Addicted to Bullets.
There will never be a cure for alcoholism. I piss off my addiction-science and neuroscience friends every time I write that. But it’s the truth. I’ve never succeeded in explaining the reason for this that any of them will accept. I doubt I ever will. I don’t need to. They keep telling me that I can’t be right, because I’m not informed; I don’t understand how the brain works. Leaving aside the question of whether anyone at all understands how the brain works, I think it’s irrelevant. You don’t need to be able to solve Bernoulli’s equations to know that a plane can’t fly through a mountain.
The real issue is: even if they succeed at what they say they are trying to do, it will not cure alcoholism. A pill that makes me able to drink like a normal person, whatever that is, wouldn’t cure me. A pill that eliminates cravings wouldn’t cure me. A pill that makes drinking alcohol unable to intoxicate me wouldn’t cure me. Because the way I interact with alcohol is bigger than how alcohol affects my brain.
What addiction scientists never seem to understand is that alcohol is not our problem. There’s an interesting phenomenon with bariatric surgery, in which people who lose weight by having a “stomach staple” often become addicted to alcohol or other drugs. This is in part, it is obvious to the alcoholic, because they are effectively deprived of their drug of choice: food. When we cannot indulge to excess in our preferred way, we find another.
My alcoholism is a genetic and mental disorder that does indeed have – as one component – my brain’s peculiar responses to alcohol. But that is the least important part of my disease. The important part of my disease is that I am a person who hates to confront his feelings. I am terrified by my own self. I despise myself. I hate my history. I fear my anger. I fear my shame. I would rather not feel anything negative. I am compelled to wallow in my own negativity. I am depressive. Anxious. Reactive. And I quell these eruptions of the psyche with alcohol. Obliteration. Silence. Peace.
We have pills that treat depression and anxiety and all those things, supposedly. I’ve taken some. For me – other than the occasional SSRI for depression – they’re no better than alcohol, and in many ways a lot worse. (I do not disparage them for those people for whom they truly help. I am not anti-medication for mental health. They can help. Talk to your doctor.) They don’t give me what I need. Or, like Xanax, they give me the same thing alcohol does: a debilitating intoxication I thoroughly enjoy.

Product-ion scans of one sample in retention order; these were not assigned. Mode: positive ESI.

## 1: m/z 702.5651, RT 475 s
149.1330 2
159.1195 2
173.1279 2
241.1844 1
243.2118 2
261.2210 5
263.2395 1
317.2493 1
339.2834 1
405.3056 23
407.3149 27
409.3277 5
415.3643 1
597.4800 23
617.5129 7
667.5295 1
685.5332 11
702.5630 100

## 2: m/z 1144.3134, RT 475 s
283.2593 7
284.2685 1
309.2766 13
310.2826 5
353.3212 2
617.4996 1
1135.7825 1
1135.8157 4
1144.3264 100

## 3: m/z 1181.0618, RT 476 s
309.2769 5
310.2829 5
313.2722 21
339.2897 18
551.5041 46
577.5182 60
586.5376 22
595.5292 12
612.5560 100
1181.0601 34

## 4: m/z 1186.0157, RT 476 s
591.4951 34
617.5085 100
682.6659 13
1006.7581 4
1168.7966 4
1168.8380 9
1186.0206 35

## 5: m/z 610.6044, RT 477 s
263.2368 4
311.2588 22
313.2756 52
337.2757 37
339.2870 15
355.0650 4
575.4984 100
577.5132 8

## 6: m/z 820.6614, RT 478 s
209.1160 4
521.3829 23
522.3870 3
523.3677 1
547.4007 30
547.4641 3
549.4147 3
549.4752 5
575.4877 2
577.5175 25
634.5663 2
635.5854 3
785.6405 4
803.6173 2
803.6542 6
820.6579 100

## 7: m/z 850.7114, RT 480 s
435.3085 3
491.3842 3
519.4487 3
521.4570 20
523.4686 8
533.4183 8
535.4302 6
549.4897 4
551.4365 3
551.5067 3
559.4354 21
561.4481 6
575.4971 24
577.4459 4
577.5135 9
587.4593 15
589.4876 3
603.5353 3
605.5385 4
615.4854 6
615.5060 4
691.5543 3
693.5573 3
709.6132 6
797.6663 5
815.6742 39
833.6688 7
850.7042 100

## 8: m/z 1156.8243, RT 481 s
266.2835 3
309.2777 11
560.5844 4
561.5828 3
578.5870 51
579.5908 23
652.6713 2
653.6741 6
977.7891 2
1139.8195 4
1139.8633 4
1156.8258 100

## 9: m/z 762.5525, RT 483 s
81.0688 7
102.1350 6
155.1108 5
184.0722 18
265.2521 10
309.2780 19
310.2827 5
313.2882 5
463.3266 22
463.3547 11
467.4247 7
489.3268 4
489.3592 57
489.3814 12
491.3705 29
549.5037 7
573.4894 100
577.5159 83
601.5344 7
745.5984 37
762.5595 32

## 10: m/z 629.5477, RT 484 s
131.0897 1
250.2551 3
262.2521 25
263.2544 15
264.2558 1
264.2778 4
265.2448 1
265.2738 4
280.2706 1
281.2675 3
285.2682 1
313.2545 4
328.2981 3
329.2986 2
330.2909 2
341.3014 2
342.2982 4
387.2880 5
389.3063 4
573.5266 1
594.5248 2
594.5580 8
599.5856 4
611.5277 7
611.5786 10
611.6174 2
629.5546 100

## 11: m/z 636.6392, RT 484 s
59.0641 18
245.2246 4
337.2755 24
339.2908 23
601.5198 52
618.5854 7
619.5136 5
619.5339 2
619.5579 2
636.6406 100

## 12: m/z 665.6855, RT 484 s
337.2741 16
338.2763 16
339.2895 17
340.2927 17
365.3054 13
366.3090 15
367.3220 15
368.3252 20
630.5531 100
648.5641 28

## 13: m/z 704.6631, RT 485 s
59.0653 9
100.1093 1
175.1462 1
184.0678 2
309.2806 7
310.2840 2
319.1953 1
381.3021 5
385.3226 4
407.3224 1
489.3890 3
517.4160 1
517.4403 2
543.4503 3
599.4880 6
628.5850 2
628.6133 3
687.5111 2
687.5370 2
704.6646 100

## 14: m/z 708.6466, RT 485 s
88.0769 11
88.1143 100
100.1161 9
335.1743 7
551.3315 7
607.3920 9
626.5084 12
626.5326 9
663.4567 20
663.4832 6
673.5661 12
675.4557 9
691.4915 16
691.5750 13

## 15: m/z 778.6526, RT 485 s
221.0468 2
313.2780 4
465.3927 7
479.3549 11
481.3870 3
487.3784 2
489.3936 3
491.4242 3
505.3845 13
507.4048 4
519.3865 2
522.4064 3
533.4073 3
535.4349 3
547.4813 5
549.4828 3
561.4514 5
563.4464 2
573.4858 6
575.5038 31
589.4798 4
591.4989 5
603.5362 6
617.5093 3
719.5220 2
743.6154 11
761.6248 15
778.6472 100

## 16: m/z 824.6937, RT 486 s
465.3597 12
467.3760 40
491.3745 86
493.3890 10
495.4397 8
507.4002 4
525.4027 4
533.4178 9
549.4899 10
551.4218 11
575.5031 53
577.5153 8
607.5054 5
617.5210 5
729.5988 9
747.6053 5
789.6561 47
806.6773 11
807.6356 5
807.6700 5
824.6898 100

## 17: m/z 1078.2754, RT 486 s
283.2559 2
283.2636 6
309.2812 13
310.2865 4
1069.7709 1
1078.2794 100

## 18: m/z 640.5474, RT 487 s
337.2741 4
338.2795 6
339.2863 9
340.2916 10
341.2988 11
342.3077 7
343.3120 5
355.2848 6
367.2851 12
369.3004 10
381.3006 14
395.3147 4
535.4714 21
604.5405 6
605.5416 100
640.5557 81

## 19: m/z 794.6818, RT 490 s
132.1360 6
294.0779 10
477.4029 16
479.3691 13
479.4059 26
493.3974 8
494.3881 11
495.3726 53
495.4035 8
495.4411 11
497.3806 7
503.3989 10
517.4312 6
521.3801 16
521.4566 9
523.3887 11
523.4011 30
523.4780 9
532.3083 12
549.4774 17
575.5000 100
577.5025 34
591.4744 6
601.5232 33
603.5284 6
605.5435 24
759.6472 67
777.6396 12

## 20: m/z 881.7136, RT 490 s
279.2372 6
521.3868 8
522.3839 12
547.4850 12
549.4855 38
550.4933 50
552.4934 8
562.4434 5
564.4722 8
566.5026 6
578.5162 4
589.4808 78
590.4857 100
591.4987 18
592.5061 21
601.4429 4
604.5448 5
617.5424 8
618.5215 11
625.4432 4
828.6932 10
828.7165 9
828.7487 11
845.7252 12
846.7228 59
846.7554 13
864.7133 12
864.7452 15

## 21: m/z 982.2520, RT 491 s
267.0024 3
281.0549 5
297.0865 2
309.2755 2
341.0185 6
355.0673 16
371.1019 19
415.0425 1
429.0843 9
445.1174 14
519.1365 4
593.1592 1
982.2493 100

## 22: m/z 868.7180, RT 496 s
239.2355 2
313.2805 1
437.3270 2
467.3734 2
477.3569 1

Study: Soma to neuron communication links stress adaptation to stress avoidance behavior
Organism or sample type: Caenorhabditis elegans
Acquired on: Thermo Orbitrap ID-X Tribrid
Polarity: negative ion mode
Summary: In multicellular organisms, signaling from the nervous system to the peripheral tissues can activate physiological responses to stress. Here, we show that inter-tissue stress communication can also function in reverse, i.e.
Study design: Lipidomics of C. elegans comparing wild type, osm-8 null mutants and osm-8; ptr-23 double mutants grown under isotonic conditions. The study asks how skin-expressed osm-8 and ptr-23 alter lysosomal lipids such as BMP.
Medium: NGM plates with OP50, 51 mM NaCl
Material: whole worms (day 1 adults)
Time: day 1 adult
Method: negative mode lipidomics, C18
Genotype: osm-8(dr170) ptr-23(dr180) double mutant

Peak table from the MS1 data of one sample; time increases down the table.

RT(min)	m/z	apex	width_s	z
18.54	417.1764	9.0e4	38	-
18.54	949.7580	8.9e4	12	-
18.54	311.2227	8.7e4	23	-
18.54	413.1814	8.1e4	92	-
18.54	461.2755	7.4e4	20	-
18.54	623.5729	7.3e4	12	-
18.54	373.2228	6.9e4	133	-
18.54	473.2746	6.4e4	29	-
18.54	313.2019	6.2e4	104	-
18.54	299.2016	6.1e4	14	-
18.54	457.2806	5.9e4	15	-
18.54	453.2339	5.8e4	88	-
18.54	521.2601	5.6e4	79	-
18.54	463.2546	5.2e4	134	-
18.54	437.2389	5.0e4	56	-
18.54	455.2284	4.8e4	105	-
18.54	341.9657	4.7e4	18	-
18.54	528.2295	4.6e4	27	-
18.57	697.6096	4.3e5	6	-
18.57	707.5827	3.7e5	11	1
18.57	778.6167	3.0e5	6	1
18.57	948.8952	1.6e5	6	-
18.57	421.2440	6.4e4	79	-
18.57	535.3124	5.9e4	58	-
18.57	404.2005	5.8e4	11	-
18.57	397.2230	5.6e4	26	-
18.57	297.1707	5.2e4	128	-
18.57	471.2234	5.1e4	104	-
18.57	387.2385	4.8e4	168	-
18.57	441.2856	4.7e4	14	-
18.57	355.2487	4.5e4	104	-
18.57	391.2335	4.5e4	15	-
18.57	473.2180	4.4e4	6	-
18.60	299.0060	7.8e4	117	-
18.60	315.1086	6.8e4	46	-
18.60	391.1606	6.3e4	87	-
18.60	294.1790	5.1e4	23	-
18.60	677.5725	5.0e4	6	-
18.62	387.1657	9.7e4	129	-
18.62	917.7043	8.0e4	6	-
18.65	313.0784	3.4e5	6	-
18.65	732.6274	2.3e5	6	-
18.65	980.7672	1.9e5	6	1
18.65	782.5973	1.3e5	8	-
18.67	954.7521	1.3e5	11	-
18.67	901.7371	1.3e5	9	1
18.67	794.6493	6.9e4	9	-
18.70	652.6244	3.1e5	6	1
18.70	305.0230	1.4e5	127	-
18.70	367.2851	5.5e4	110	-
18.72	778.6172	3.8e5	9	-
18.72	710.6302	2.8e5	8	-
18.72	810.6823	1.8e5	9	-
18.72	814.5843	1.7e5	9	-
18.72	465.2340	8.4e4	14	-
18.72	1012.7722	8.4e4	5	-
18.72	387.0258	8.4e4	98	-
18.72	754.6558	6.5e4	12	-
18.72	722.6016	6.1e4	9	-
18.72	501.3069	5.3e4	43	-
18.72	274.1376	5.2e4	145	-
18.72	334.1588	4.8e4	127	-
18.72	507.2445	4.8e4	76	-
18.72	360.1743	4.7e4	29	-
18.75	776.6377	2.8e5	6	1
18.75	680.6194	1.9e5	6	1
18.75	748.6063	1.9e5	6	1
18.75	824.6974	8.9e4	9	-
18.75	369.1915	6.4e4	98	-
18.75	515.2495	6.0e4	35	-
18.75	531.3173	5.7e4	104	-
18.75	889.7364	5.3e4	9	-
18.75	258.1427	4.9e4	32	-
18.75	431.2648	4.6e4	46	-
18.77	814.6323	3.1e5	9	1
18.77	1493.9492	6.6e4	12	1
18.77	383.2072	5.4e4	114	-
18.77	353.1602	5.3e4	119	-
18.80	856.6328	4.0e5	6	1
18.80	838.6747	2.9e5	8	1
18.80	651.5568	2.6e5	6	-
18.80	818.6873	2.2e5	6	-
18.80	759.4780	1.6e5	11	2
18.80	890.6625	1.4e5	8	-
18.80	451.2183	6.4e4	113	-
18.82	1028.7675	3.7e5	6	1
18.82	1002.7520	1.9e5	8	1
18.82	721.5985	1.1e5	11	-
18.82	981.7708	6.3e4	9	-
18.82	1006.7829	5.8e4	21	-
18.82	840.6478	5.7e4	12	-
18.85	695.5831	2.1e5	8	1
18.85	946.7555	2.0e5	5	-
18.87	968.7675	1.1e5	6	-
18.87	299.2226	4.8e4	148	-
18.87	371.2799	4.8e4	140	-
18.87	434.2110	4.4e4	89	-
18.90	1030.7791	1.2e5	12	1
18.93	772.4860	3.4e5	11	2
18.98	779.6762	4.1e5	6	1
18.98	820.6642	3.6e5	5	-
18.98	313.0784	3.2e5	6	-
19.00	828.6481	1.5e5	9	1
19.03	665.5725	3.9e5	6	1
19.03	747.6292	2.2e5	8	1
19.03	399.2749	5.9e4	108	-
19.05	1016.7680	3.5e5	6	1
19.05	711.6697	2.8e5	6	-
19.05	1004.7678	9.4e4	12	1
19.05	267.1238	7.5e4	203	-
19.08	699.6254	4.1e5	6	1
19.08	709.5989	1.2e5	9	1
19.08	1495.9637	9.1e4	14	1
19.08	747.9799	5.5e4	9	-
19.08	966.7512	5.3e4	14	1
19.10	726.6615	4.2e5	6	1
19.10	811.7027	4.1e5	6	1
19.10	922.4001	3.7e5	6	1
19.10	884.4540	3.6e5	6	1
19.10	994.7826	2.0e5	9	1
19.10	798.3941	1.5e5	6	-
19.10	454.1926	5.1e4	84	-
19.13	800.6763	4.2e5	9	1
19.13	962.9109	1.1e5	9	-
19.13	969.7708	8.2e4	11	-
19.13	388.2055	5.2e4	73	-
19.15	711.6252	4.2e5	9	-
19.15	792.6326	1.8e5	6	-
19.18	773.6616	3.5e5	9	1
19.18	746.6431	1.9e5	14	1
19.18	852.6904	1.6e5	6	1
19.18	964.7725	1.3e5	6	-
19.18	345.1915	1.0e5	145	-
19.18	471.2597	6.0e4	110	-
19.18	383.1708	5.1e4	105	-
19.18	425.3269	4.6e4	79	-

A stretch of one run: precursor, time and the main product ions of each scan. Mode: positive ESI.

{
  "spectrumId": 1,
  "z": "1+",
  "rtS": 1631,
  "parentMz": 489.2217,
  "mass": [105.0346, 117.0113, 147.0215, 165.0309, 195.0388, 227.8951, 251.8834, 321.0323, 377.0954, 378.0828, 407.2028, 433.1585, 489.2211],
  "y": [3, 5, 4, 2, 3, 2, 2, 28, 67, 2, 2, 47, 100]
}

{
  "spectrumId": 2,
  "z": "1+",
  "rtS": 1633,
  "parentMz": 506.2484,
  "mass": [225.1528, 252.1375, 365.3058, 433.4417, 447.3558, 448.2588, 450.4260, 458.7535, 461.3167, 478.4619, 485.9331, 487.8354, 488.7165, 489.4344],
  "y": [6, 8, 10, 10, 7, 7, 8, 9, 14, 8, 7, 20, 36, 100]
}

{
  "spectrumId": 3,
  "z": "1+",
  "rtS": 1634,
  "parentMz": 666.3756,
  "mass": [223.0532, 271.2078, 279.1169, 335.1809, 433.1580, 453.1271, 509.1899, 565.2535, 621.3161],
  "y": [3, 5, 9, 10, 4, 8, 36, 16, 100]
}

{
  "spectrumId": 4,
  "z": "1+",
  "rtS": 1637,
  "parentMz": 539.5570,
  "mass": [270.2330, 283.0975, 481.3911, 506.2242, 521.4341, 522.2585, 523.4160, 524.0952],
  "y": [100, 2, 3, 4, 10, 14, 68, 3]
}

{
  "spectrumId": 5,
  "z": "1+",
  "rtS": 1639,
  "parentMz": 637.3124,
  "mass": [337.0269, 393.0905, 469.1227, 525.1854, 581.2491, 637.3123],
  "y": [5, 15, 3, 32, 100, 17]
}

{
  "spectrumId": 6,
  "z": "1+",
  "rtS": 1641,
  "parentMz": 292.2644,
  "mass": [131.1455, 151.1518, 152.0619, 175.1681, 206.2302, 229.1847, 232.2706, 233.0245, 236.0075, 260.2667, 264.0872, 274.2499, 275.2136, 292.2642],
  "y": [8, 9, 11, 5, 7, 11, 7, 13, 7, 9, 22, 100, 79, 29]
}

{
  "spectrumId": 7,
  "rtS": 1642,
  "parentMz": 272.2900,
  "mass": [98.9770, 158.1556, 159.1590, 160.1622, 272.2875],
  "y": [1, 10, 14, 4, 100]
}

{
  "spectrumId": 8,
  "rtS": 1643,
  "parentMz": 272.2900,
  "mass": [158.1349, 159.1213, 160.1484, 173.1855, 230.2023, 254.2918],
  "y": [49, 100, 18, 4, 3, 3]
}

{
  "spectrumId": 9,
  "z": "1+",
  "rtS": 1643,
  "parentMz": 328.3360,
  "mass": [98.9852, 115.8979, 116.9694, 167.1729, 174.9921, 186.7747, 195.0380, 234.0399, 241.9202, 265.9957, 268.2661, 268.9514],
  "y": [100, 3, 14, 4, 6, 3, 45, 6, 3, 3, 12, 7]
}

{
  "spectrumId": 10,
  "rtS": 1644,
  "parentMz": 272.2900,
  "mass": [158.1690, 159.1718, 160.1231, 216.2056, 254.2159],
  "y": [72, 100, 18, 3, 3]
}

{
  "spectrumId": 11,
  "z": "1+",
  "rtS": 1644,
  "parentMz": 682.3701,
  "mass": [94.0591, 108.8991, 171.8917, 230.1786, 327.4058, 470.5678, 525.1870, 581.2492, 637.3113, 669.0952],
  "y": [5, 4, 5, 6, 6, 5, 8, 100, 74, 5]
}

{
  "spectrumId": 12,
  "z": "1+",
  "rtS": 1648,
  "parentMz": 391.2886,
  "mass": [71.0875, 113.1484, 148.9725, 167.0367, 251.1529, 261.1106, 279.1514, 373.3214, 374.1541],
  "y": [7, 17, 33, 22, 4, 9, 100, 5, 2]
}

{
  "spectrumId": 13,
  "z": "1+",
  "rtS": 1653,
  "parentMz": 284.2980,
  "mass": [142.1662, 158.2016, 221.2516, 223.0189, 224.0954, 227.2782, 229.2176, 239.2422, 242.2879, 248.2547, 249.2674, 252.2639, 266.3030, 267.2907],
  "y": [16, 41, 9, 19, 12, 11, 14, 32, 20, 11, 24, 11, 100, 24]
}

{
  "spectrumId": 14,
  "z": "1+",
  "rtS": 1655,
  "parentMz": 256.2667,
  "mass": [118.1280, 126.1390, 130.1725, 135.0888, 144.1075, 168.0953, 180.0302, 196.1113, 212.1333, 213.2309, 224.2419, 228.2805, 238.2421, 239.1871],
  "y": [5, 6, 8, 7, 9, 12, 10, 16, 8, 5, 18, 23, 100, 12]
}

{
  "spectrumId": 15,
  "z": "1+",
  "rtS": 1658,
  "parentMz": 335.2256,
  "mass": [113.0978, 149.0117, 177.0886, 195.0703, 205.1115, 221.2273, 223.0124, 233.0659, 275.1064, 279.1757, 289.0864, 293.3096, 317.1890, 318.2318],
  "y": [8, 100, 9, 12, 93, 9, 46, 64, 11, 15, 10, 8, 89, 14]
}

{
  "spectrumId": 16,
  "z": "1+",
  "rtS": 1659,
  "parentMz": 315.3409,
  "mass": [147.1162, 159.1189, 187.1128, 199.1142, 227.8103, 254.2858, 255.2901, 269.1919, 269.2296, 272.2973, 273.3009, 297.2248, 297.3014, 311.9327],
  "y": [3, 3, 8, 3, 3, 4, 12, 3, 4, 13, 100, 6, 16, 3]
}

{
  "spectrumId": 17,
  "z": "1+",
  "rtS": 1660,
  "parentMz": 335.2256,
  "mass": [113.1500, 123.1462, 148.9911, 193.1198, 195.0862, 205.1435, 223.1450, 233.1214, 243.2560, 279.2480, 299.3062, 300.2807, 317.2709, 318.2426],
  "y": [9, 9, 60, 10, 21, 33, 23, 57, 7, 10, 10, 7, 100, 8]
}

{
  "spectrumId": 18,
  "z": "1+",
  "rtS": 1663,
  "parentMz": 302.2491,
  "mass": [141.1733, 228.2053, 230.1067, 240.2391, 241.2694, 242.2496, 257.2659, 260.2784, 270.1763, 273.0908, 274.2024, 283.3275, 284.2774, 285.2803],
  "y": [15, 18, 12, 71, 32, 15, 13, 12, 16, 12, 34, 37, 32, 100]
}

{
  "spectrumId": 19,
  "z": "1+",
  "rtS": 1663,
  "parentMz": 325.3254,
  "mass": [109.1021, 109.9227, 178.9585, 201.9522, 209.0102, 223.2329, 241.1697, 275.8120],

The disease is the underlying issue. The ways I confront discomfort. I had to learn to accept feeling bad sometimes. I had to change how I addressed my fears and rages. There is no pill that can do that. And there never will be. Because the act of taking that pill negates its value. If I outsource my emotional management to another substance, another procedure, I’ve simply intoxicated myself a different way.
And as for pills that remove my ability to become intoxicated? Those are worse. Alcohol is not my problem. It’s my solution. And if the alcohol won’t work, I need to find another solution. If nothing else works, then a bullet will. Because I am addicted, at the core, in the end, to not feeling bad. And if I can’t find some way to relieve the isolating rupture in the center of my self, I will end my self.
All these imaginary cures that scientists and physicians think they can provide are vapor. And they are worse than my disease. If I were cured the way they say will one day be possible, I’d be dead. The only answer is recovery. Is finding how to manage what I can manage and accept what I cannot. To sit with the thing I am and breathe it through. Relent from my need to obliterate my feelings. To intoxicate. No human power can relieve it. The very act of relying on someone to cure me derails the recovery.
Recovery is about abandoning myself to acceptance of the emotional disregulation I cannot manage. And learning to live unanesthetized in the storms. I don’t need your pills. That medicine could never fix me. It could never restore me to the life I have, in recovery. Open. Unadorned. Liberated.